Q: As someone who is a pioneer in self-publishing, what recent changes have you seen that benefit the self-publishing/indie author?
Funny should ask this, I was just reading something about the way the whole publishing industry is changing. It has certainly changed since I first published this book - under a different title I must add. Self-publishing isn’t an ‘easy’ option. For one thing you are venturing a substantial investment in your work, and secondly, selling isn’t just a question of putting the book online or even, if you’re lucky, into shops. There are a lot of sharks in the self-publishing ocean as well, and you do need to make sure you know what you’re buying into when you sign a deal with someone.
Something else to be aware of is that ‘Print on Demand’ cannot compete with traditional printing in terms of pricing. Typically a PoD book will be priced at twice that of a traditionally printed copy. That means your book is unlikely to compete on the shelves of a book store with a Best Selling author’s book from a Traditional publishing house. But, this is where e-formats help. In electronic formats every playing field is level.
A word of caution though - if you want to sell further books, make sure the formatting, editing and presentation is first class. There are a lot of badly written, badly edited and badly formatted ‘books’ available - and they drag everyone else down.
What has improved, in my view, is there is now more awareness of the pitfalls among would be authors, and there are resources and services available to ‘independent’ authors to get their books polished, edited and hopefully ‘sold’ to a publisher. I have benefited from having an editor with a publishing background on my side. Plot problems, typos, gaps in the story are all things a good editor flags immediately, and as an author, I can address them. This is something that is lacking in many ‘packages’ sold to self published authors.
Ironically, as self-published authors are cleaning up their work, polishing it and making sure it is ‘quality’, many of the traditional publishers seem to be slipping. Maybe it is because I am now conscious of the problems in my own books, I find I’m spotting typos, grammar errors, and other problems in traditionally published work. I’ve even seen glaringly mislabelled captions, entire pages repeated and passages misadjusted in books by famous authors. I’m told this is because many publishers now don’t employ separate ‘proof readers’, but leave it all to an ‘editor’ who may be engaged in dealing with four or five books at the same time.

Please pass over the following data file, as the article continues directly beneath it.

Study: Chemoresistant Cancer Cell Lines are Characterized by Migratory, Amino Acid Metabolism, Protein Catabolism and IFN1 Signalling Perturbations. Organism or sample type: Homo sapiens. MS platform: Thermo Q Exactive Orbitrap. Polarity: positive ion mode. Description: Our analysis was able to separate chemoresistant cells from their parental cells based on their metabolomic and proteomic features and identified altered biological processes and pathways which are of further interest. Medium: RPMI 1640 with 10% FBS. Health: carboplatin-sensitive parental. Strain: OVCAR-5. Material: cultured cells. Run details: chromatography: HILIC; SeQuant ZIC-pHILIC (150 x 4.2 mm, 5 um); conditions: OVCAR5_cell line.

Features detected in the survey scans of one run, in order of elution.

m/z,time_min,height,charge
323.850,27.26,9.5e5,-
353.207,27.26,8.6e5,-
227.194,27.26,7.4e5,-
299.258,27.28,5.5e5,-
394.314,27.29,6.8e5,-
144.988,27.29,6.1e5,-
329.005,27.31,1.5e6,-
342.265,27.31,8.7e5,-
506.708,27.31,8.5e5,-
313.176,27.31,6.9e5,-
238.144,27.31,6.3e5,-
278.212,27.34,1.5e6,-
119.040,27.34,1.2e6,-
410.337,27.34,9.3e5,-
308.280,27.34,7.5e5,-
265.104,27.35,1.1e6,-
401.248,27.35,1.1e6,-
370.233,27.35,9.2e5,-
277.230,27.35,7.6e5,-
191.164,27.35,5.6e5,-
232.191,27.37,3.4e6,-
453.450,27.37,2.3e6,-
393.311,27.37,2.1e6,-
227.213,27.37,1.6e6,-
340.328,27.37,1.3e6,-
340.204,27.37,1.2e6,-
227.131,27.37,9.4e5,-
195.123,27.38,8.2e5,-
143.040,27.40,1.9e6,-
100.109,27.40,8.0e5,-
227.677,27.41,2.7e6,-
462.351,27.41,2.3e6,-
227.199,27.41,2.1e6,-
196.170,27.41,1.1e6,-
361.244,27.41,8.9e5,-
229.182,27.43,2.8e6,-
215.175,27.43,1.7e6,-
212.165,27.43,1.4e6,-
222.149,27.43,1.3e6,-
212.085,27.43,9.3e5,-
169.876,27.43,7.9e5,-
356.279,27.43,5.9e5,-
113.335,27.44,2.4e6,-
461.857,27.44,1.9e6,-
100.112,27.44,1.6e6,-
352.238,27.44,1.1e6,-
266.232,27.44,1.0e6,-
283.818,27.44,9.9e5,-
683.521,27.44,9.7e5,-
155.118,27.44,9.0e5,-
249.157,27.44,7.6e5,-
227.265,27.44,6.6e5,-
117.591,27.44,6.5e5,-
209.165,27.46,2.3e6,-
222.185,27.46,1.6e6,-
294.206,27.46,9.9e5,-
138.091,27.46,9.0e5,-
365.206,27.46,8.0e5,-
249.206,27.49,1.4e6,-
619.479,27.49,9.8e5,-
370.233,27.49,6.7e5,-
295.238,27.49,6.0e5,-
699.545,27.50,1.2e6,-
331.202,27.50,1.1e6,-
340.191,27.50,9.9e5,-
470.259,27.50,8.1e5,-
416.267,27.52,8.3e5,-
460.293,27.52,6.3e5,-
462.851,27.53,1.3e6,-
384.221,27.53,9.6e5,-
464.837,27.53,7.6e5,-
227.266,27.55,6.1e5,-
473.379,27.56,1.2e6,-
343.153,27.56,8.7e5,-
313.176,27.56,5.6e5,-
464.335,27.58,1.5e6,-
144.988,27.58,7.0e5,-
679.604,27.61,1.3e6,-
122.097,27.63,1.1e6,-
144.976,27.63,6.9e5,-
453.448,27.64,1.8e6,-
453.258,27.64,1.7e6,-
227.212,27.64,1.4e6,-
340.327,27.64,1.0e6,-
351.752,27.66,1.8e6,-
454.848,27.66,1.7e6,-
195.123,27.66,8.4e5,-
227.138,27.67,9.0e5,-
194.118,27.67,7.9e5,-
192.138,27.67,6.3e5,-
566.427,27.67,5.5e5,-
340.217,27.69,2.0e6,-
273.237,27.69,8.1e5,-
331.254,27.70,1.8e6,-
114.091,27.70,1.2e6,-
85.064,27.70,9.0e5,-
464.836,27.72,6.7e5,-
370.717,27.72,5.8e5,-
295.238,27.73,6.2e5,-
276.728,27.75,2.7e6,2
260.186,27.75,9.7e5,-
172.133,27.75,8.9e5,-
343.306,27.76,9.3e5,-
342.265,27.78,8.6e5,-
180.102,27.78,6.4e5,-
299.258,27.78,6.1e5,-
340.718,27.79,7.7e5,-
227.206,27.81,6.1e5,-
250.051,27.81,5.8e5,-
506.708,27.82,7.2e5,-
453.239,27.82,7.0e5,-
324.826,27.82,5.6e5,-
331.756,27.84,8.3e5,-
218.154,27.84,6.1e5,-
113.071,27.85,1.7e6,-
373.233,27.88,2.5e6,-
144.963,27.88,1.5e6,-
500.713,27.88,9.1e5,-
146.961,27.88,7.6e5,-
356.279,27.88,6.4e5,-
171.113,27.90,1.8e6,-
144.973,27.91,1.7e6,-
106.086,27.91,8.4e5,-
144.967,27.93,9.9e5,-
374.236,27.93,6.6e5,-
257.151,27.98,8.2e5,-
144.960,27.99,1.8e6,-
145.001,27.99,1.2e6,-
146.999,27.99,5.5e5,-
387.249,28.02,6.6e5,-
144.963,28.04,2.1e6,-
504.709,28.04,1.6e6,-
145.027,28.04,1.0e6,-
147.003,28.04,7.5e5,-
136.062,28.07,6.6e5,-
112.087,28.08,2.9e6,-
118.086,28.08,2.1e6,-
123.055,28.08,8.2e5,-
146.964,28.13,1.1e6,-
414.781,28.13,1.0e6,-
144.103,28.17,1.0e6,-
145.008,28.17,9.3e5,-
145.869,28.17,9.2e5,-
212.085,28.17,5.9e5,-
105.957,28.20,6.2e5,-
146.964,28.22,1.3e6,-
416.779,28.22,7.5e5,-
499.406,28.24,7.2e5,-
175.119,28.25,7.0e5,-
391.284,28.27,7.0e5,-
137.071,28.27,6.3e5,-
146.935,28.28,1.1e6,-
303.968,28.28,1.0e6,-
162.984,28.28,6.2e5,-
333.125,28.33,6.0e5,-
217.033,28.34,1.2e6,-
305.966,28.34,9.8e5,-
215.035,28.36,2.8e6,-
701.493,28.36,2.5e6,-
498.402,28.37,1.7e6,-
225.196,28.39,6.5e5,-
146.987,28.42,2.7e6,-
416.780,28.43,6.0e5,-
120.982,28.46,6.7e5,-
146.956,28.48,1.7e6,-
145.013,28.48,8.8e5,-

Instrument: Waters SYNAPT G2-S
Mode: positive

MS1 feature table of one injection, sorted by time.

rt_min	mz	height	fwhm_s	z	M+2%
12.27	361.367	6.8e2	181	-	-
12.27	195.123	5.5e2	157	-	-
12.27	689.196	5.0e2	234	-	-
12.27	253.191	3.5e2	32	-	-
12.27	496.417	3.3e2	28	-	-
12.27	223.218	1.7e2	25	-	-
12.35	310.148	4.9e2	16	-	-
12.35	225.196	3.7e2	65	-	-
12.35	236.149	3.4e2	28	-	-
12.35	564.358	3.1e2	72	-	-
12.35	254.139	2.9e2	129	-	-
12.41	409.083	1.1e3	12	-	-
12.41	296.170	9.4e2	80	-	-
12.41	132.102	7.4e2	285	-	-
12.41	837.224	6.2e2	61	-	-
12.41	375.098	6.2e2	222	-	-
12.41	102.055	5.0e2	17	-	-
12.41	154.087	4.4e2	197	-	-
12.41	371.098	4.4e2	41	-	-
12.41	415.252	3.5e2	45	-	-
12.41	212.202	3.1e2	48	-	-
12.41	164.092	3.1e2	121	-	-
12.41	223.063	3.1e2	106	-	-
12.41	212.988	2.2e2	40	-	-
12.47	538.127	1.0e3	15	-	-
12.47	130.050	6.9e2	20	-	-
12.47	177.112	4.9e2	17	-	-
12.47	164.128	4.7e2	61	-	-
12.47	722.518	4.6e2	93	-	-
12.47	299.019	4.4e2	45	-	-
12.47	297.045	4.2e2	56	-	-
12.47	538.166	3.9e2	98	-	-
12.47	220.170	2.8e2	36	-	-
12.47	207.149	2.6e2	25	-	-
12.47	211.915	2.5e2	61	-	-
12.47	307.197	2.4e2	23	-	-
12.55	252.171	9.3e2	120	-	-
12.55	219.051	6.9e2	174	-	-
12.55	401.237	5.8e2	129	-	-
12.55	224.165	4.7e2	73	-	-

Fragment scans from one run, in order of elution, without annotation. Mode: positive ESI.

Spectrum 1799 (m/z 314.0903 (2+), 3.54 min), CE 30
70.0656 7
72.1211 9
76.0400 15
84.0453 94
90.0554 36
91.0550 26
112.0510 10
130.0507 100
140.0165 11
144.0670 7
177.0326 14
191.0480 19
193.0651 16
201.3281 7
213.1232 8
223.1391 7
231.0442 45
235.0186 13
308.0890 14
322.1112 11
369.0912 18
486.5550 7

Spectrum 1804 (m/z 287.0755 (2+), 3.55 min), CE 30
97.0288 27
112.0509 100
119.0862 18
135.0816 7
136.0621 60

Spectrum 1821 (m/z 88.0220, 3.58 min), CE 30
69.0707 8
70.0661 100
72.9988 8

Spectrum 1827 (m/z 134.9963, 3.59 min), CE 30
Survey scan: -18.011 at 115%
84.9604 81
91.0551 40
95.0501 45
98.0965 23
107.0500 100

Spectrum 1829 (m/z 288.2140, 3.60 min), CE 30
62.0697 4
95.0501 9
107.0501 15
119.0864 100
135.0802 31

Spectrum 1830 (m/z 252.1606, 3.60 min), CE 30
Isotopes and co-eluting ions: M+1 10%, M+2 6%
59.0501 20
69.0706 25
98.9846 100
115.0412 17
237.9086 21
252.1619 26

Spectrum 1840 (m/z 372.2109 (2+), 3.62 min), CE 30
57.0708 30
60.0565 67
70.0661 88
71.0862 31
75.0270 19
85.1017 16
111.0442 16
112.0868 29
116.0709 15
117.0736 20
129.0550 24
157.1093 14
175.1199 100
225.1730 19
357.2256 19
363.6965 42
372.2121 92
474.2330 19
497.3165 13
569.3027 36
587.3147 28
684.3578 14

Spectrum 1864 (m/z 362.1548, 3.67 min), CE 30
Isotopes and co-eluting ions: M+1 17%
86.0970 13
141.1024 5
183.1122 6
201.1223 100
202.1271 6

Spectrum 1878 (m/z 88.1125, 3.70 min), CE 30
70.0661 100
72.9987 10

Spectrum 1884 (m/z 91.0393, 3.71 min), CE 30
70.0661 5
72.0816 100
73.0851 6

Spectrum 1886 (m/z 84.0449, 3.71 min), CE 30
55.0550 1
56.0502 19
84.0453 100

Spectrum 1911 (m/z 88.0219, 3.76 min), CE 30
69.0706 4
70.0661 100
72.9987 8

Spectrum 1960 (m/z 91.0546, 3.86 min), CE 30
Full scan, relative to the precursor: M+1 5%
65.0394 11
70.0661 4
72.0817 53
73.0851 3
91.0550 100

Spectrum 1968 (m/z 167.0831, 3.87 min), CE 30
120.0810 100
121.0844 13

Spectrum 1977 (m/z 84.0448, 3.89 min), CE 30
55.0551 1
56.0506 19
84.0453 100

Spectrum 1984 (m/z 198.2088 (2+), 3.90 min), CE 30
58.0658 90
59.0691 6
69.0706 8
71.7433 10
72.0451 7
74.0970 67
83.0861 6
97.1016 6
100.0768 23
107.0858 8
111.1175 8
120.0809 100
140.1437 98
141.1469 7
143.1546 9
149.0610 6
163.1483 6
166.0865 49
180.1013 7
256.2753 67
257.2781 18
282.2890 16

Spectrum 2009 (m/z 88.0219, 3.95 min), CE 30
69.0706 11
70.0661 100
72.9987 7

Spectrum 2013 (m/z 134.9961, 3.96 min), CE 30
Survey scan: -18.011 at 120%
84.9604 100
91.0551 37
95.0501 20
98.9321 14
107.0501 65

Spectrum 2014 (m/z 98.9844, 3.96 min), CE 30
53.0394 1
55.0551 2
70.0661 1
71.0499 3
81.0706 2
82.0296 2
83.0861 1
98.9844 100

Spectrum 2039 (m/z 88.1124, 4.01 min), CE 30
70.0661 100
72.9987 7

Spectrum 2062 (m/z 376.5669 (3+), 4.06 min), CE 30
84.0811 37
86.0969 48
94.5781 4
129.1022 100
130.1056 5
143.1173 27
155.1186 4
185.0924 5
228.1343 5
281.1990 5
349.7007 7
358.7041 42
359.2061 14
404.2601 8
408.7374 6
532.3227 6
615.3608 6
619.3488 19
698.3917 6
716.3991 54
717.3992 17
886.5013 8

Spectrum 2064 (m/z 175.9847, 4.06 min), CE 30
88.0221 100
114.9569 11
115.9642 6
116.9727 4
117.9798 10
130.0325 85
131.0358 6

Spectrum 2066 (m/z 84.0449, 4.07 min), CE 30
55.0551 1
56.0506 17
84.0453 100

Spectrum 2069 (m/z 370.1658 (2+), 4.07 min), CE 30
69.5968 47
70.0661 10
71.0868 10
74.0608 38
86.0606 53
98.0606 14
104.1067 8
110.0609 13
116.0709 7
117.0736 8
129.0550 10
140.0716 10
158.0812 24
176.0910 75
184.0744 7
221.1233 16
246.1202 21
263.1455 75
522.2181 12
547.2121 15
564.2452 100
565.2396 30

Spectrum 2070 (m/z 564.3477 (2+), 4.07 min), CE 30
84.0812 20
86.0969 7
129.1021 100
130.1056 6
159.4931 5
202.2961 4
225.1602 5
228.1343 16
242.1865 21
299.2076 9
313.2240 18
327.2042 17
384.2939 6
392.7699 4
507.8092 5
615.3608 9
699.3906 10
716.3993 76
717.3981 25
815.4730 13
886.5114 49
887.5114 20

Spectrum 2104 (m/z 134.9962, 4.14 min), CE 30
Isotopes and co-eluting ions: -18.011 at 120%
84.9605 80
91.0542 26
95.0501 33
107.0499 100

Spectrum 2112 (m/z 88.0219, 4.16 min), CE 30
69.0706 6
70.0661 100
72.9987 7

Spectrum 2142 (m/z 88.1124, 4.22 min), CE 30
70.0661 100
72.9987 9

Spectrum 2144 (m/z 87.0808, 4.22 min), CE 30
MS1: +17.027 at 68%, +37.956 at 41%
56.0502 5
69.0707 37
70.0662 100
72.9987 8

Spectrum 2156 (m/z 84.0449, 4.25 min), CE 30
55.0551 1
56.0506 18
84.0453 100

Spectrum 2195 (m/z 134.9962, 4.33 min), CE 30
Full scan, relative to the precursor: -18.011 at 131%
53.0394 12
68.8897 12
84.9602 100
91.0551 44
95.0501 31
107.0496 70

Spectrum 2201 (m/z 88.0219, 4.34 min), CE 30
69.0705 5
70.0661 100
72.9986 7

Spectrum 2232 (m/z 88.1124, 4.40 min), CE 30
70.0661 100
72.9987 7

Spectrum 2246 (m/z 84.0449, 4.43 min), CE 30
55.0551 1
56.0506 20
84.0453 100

Q: What tips would you give to others considering self-publishing that you wished you knew when you started?
Get an editor. Listen carefully to what they say about the problems, and the improvements they suggest.
If you’re using a historic setting, research it. There’s nothing more irritating to many readers than inaccuracy when writing about historic events. Even details of uniforms and ranks are essential, and even modern ships take weeks, not days, to cover long distances, and sailing ships a lot longer. Many years ago I was completely put off the writing of a very good author, by one simply glaring error - he had a sailing ship cover a distance of some four thousand miles round the Cape of Good Hope to reach an island in the Atlantic in a few days.
Write the story, and then edit, edit, edit. Sometimes you really do need to ‘kill’ some beloved part of the narrative you’ve created, simply because it is too long, or not relevant. Then choose your publishing package very carefully. You’ve invested a huge amount of time and effort into creating the book, invest some money into getting the best package - and then be prepared to ‘market’ it. That takes a lot of time and effort, and sometimes money. There are something like 2 million new titles published each year, getting noticed takes a lot of effort, and it doesn’t happen overnight.
Q: Can you tell us in on your next writing project?
With pleasure. I have three in hand, two complete - one, also set in the 19th Century and twenty years after Waterloo is with my publisher at the moment - and two more being edited and polished. The book currently going through the pre-publication process is set against the background of the Thames, and the trading barges that carried the goods and some would say the wealth, of Britain to and from London and the crowded shipping in the Port of London. It has crime, corruption, hardship and courage. The research for it was an eye-opener in many ways. I’m hoping to follow this with another 19th Century set novel also revolving around the Thames and the East End of London.
Q: Where can we buy your books?
The books are on sale through any good bookstore, Amazon, Amazon UK, Barnes and Noble and other online outlets. In electronic formats, it is also available from iTunes, Kobo, and Google Books. A full list with the links is available on my website harryheron.com